The Federal government continues to play a key role in the success of the U.S. nanotechnology enterprise through the National Nanotechnology Initiative (NNI)—as was evident throughout October. And one way to ensure the effort is well coordinated and well implemented is through strategic planning. Yesterday, the National Science and Technology Council released the 2016 NNI Strategic Plan, which describes the NNI vision and goals and the strategies by which these goals are to be achieved. The plan includes a description of the NNI investment strategy called for by the 21st Century Research and Development Act of 2003, identifies specific objectives toward collectively achieving the NNI vision, and provides an updated framework for the nanotechnology-related activities of the NNI’s Federal agencies for the next three years.
Over the life of the NNI, nanotechnology has evolved from an area of fundamental research focused on understanding and exploiting the phenomena that occur at the nanoscale to what is now a broadly enabling technology. This latest strategic plan reflects that evolution and addresses how those agencies will collaborate with each other and the broader nanotechnology community—including through activities like National Nanotechnology Day and the 100 Billion Nanometer Dash—to expand the ecosystem that supports fundamental discovery, fosters innovation, and promotes the transfer of nanotechnology discoveries from lab to market.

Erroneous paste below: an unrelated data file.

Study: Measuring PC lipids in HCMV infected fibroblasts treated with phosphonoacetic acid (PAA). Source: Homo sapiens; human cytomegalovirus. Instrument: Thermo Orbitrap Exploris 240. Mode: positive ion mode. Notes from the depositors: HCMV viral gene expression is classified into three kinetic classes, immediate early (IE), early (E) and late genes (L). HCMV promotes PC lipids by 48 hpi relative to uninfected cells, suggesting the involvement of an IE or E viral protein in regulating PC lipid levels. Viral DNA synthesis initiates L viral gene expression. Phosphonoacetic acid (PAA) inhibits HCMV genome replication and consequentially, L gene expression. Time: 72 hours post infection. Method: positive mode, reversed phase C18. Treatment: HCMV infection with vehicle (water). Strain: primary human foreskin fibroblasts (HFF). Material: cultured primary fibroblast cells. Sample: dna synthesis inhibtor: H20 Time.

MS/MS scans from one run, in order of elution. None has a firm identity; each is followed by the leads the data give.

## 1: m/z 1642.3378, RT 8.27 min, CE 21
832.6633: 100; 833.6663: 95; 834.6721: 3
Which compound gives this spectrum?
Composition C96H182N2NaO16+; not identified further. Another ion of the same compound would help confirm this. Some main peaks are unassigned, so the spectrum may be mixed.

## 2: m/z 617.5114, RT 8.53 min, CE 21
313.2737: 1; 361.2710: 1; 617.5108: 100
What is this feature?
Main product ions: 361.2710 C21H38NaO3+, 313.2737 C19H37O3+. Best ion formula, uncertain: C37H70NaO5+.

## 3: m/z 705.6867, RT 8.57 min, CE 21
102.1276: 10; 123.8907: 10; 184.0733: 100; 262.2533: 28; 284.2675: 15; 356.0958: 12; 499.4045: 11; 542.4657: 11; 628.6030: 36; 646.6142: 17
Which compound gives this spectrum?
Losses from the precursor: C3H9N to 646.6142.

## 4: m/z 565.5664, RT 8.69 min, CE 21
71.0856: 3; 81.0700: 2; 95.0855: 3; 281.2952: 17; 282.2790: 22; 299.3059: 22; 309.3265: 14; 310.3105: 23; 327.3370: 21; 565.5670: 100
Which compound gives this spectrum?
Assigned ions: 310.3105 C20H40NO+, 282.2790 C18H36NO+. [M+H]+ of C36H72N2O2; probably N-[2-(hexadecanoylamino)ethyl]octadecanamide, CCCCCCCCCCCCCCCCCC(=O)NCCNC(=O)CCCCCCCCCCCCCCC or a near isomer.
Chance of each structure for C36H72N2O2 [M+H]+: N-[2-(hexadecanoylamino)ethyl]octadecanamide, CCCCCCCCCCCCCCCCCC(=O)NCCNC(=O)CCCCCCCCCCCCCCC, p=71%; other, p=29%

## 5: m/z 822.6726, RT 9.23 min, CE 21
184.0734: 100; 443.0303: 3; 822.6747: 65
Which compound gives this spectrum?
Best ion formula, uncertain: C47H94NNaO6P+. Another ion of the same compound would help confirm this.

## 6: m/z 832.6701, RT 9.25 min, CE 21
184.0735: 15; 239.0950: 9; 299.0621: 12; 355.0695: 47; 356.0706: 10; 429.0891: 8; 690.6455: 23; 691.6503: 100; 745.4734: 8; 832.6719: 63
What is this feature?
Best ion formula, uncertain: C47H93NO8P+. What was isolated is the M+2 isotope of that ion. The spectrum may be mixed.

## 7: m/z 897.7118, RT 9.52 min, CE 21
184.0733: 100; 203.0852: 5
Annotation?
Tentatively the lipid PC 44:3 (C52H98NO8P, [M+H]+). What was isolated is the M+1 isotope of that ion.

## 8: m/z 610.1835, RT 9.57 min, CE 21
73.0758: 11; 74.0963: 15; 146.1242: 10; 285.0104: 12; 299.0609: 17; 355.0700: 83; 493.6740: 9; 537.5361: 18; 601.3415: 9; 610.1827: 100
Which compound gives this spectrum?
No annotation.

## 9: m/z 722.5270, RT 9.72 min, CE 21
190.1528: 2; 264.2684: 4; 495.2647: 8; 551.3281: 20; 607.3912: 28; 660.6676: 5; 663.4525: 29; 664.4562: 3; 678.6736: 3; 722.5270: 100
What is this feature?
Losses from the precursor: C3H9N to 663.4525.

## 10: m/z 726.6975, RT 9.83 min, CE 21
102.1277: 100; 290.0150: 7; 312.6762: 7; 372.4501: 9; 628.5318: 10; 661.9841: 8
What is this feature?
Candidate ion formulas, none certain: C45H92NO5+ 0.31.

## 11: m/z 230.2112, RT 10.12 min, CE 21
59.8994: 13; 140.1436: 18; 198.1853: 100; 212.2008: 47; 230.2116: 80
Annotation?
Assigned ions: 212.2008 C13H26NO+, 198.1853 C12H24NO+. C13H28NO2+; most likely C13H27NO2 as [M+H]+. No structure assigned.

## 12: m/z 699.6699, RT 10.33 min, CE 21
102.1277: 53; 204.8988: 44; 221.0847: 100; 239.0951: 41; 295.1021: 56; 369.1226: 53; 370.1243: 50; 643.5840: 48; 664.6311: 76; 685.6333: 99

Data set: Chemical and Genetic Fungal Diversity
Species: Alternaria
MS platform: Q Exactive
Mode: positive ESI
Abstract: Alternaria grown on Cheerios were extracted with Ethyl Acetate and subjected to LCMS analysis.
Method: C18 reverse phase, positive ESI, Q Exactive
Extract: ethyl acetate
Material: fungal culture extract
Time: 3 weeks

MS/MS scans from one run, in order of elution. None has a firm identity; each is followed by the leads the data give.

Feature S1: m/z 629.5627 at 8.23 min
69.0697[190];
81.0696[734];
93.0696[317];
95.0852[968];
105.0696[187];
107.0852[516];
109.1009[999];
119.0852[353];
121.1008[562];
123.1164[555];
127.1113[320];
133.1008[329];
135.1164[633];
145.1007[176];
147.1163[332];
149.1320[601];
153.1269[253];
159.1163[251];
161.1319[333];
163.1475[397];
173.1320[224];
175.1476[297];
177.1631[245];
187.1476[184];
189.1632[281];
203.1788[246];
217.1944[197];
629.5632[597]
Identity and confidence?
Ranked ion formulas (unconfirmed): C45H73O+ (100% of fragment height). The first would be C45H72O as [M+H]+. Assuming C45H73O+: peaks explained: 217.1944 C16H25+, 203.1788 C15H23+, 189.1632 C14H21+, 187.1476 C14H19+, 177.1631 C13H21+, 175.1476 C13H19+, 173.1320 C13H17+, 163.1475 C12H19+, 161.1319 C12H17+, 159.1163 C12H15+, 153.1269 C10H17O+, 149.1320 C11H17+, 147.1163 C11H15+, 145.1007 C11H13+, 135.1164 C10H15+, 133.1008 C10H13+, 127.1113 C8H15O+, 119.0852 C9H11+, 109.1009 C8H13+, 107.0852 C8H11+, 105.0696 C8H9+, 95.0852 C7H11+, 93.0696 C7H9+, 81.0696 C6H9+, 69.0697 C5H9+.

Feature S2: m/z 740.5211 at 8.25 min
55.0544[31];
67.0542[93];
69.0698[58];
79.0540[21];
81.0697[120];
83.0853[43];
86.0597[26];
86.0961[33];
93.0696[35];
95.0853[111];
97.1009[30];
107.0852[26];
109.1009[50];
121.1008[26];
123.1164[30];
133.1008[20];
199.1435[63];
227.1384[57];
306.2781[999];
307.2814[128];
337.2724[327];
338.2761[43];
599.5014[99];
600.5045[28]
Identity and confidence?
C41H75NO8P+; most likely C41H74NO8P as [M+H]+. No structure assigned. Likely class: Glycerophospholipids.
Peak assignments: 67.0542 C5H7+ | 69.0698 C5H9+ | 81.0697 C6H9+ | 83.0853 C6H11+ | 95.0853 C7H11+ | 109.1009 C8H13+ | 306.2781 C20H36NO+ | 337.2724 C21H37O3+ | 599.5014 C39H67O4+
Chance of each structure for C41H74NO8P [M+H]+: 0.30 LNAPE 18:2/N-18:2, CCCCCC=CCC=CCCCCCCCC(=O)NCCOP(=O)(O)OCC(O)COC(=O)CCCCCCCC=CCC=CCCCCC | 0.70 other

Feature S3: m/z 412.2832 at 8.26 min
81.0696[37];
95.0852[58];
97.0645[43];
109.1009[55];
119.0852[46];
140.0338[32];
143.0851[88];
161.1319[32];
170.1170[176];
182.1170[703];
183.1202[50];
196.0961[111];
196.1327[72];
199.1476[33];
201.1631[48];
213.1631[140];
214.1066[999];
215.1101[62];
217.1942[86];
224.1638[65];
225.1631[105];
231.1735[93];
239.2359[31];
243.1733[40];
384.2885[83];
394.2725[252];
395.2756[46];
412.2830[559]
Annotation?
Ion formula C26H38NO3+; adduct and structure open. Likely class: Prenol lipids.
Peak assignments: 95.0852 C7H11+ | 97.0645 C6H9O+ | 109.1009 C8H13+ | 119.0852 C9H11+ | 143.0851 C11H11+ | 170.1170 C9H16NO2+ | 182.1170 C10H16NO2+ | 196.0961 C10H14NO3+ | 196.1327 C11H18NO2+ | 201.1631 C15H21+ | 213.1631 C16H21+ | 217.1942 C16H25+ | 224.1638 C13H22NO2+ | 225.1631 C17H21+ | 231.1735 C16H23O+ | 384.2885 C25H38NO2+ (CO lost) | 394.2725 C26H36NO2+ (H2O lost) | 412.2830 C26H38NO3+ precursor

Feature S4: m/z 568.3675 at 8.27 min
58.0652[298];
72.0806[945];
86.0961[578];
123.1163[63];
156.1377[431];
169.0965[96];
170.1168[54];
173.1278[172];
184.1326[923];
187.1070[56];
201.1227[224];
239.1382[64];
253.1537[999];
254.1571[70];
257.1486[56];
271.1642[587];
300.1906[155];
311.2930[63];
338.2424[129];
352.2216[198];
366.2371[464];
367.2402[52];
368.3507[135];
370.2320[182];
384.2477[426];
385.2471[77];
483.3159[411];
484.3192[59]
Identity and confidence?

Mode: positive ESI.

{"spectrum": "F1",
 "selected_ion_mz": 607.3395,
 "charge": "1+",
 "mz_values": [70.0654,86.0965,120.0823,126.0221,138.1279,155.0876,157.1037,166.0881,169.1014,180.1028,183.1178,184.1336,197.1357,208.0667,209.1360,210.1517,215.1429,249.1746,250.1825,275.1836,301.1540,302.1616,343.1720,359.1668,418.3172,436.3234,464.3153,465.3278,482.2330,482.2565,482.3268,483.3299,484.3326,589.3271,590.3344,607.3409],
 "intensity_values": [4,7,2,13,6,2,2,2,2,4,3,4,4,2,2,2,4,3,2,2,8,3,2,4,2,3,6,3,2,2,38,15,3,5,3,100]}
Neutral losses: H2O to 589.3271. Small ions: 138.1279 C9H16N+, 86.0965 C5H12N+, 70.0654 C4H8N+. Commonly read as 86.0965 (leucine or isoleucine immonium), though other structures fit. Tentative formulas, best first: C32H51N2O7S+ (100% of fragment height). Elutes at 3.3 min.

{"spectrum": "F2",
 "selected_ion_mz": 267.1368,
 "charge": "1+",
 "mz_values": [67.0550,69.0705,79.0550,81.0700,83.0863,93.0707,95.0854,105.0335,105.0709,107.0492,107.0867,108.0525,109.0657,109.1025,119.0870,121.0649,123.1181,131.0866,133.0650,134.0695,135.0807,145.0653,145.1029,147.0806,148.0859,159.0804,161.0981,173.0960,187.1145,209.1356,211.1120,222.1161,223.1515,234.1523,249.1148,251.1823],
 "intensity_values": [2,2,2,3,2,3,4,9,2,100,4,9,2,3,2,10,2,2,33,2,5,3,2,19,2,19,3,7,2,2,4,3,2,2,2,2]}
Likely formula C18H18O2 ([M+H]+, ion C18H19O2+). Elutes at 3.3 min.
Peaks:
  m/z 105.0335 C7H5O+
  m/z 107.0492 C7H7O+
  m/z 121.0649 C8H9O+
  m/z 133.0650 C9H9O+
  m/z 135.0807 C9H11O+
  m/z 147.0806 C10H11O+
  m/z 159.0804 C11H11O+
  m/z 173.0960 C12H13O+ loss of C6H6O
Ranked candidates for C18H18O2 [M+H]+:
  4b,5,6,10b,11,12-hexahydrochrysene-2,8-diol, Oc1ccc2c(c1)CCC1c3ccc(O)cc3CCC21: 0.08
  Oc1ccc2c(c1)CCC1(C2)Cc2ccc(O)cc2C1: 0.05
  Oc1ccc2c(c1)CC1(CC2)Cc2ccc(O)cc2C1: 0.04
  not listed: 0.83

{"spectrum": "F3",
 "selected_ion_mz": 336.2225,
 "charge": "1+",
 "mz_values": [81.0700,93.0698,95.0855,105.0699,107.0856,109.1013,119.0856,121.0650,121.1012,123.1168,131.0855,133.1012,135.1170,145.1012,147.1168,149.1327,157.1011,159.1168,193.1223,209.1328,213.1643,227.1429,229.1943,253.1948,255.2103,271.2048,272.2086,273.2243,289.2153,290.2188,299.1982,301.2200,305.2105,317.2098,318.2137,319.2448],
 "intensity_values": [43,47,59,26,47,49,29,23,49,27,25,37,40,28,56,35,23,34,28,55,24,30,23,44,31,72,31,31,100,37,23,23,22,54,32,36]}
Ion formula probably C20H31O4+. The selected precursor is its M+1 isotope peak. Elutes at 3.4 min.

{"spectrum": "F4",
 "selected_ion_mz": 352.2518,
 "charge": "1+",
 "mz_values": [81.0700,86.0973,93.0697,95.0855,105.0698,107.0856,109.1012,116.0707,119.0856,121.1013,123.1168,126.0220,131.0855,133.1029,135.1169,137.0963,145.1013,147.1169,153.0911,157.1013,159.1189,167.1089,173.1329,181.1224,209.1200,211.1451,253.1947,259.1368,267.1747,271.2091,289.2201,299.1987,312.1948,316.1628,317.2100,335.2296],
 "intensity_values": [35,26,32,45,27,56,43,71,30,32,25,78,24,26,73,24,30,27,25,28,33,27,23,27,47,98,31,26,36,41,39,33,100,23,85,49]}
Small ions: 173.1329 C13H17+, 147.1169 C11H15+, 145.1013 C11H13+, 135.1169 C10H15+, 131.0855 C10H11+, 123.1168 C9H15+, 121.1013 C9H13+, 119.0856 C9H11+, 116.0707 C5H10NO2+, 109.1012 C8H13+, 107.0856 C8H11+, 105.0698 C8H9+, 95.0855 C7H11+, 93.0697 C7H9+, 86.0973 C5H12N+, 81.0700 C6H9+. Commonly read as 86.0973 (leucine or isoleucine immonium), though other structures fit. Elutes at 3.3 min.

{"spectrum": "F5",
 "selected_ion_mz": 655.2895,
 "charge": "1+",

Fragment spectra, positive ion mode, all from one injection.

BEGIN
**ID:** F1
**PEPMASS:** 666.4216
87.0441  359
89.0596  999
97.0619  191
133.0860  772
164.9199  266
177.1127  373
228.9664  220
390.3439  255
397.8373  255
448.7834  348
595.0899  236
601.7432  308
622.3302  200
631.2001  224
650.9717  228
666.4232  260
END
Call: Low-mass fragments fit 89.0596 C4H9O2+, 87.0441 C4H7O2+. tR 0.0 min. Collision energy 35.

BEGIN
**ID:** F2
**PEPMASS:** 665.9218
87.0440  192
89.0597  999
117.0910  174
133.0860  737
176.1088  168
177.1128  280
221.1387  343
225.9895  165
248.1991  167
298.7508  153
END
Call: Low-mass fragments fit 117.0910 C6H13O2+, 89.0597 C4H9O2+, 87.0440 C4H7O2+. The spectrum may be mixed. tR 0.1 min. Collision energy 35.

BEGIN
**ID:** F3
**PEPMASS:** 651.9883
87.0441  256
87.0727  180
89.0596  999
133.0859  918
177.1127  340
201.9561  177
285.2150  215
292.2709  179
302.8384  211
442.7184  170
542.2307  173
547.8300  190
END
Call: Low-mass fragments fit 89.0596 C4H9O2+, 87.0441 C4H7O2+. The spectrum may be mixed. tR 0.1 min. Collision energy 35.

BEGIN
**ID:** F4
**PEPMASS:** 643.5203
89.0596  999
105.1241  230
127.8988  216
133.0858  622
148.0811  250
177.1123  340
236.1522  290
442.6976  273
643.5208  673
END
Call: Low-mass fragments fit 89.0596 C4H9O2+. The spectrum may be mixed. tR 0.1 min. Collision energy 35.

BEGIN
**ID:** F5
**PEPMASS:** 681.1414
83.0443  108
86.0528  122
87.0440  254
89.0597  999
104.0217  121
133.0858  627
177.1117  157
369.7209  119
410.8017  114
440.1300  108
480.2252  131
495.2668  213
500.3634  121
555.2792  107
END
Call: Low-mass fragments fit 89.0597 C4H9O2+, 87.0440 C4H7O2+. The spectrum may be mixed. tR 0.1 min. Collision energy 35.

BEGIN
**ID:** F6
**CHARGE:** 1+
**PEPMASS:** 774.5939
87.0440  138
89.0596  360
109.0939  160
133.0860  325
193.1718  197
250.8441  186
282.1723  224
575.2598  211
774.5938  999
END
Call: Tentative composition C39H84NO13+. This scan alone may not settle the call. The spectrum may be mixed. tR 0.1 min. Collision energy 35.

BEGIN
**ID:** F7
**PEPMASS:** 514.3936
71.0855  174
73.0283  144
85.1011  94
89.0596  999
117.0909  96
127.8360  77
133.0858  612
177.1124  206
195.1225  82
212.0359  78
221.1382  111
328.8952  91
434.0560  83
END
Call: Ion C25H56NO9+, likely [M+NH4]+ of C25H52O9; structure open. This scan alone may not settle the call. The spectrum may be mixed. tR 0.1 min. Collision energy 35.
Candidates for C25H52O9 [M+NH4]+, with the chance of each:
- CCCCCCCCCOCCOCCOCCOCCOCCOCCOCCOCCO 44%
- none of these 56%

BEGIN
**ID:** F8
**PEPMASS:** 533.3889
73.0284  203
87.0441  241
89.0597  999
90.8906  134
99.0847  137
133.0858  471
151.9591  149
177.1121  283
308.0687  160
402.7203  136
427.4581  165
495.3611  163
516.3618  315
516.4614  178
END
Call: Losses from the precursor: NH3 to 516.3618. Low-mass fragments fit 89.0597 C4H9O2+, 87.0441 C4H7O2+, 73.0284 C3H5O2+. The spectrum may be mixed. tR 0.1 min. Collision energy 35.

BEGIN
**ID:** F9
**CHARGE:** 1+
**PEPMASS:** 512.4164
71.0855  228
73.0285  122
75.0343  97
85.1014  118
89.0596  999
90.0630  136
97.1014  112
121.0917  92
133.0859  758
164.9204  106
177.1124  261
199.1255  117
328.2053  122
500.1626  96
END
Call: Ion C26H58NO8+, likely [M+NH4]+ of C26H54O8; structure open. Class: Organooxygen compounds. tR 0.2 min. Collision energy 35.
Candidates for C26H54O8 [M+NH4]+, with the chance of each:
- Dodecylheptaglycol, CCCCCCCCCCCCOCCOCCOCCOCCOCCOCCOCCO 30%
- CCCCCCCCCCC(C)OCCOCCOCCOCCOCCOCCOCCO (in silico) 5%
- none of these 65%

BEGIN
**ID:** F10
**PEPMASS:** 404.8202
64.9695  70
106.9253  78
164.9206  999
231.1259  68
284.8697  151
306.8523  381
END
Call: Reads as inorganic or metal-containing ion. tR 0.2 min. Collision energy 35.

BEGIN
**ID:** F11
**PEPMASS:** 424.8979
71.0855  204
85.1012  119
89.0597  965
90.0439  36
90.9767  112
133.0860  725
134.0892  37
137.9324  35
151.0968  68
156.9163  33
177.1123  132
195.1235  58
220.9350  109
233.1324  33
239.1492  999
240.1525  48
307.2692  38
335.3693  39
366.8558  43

Most people thought October 9 was just an early autumn Sunday. But for nanotechnology enthusiasts, 10/9 was National Nanotechnology Day (#NationalNanoDay) in homage to the nanometer scale, 10–9 meters. This first of what is planned as an annual event was organized by the United States nanotechnology community to inform the public and stakeholders about nanotechnology and its benefits, including research accomplishments, commercialization successes, its role in education, and its promise for the future. National Nanotechnology Day celebrated the hard work of scientists, engineers, and entrepreneurs who have helped nanotechnology move from exciting laboratory discoveries to innovative products, highlighting their accomplishments in community-led events hosted by professional societies, schools, and other organizations across the country. Many participants even got some exercise during the day by running a “100 billion nanometer dash” (#100BillionNanometers)—more commonly known as a 100 meter dash—a really creative way to get people both young and old thinking about the nanoscale.
While some people were getting in shape for the 100 billion nanometer dash, others were recording their thoughts about nanotechnology in a “Nano Nugget”. These short videos feature experts, students, and visionaries discussing how nanotechnology is already creating new ways to diagnose and treat cancer, is inspiring the next generation of scientists and engineers, and promises much more. You can see Paula Hammond, head of the Department of Chemical Engineering at MIT, explain that she uses “nanoparticles because they’re tiny enough to get into tumors.” You can learn why students at Madison Park Middle School in Phoenix, Arizona are excited that “nanotechnology helps us learn by providing tools that allow us to see what’s real at small scales.” And consider why nanotechnology pioneer Chad Mirkin, director of Northwestern University's International Institute for Nanotechnology, thinks “This type of technology can change almost every aspect of our lives.” Twenty Nano Nuggets have been released to date, with more to be released throughout November.
Collectively, these activities make clear that by working together the nation can realize the full potential of the nanotechnology frontier.
Lisa Friedersdorf is Director of the National Nanotechnology Coordination Office at the White House National Science and Technology Council.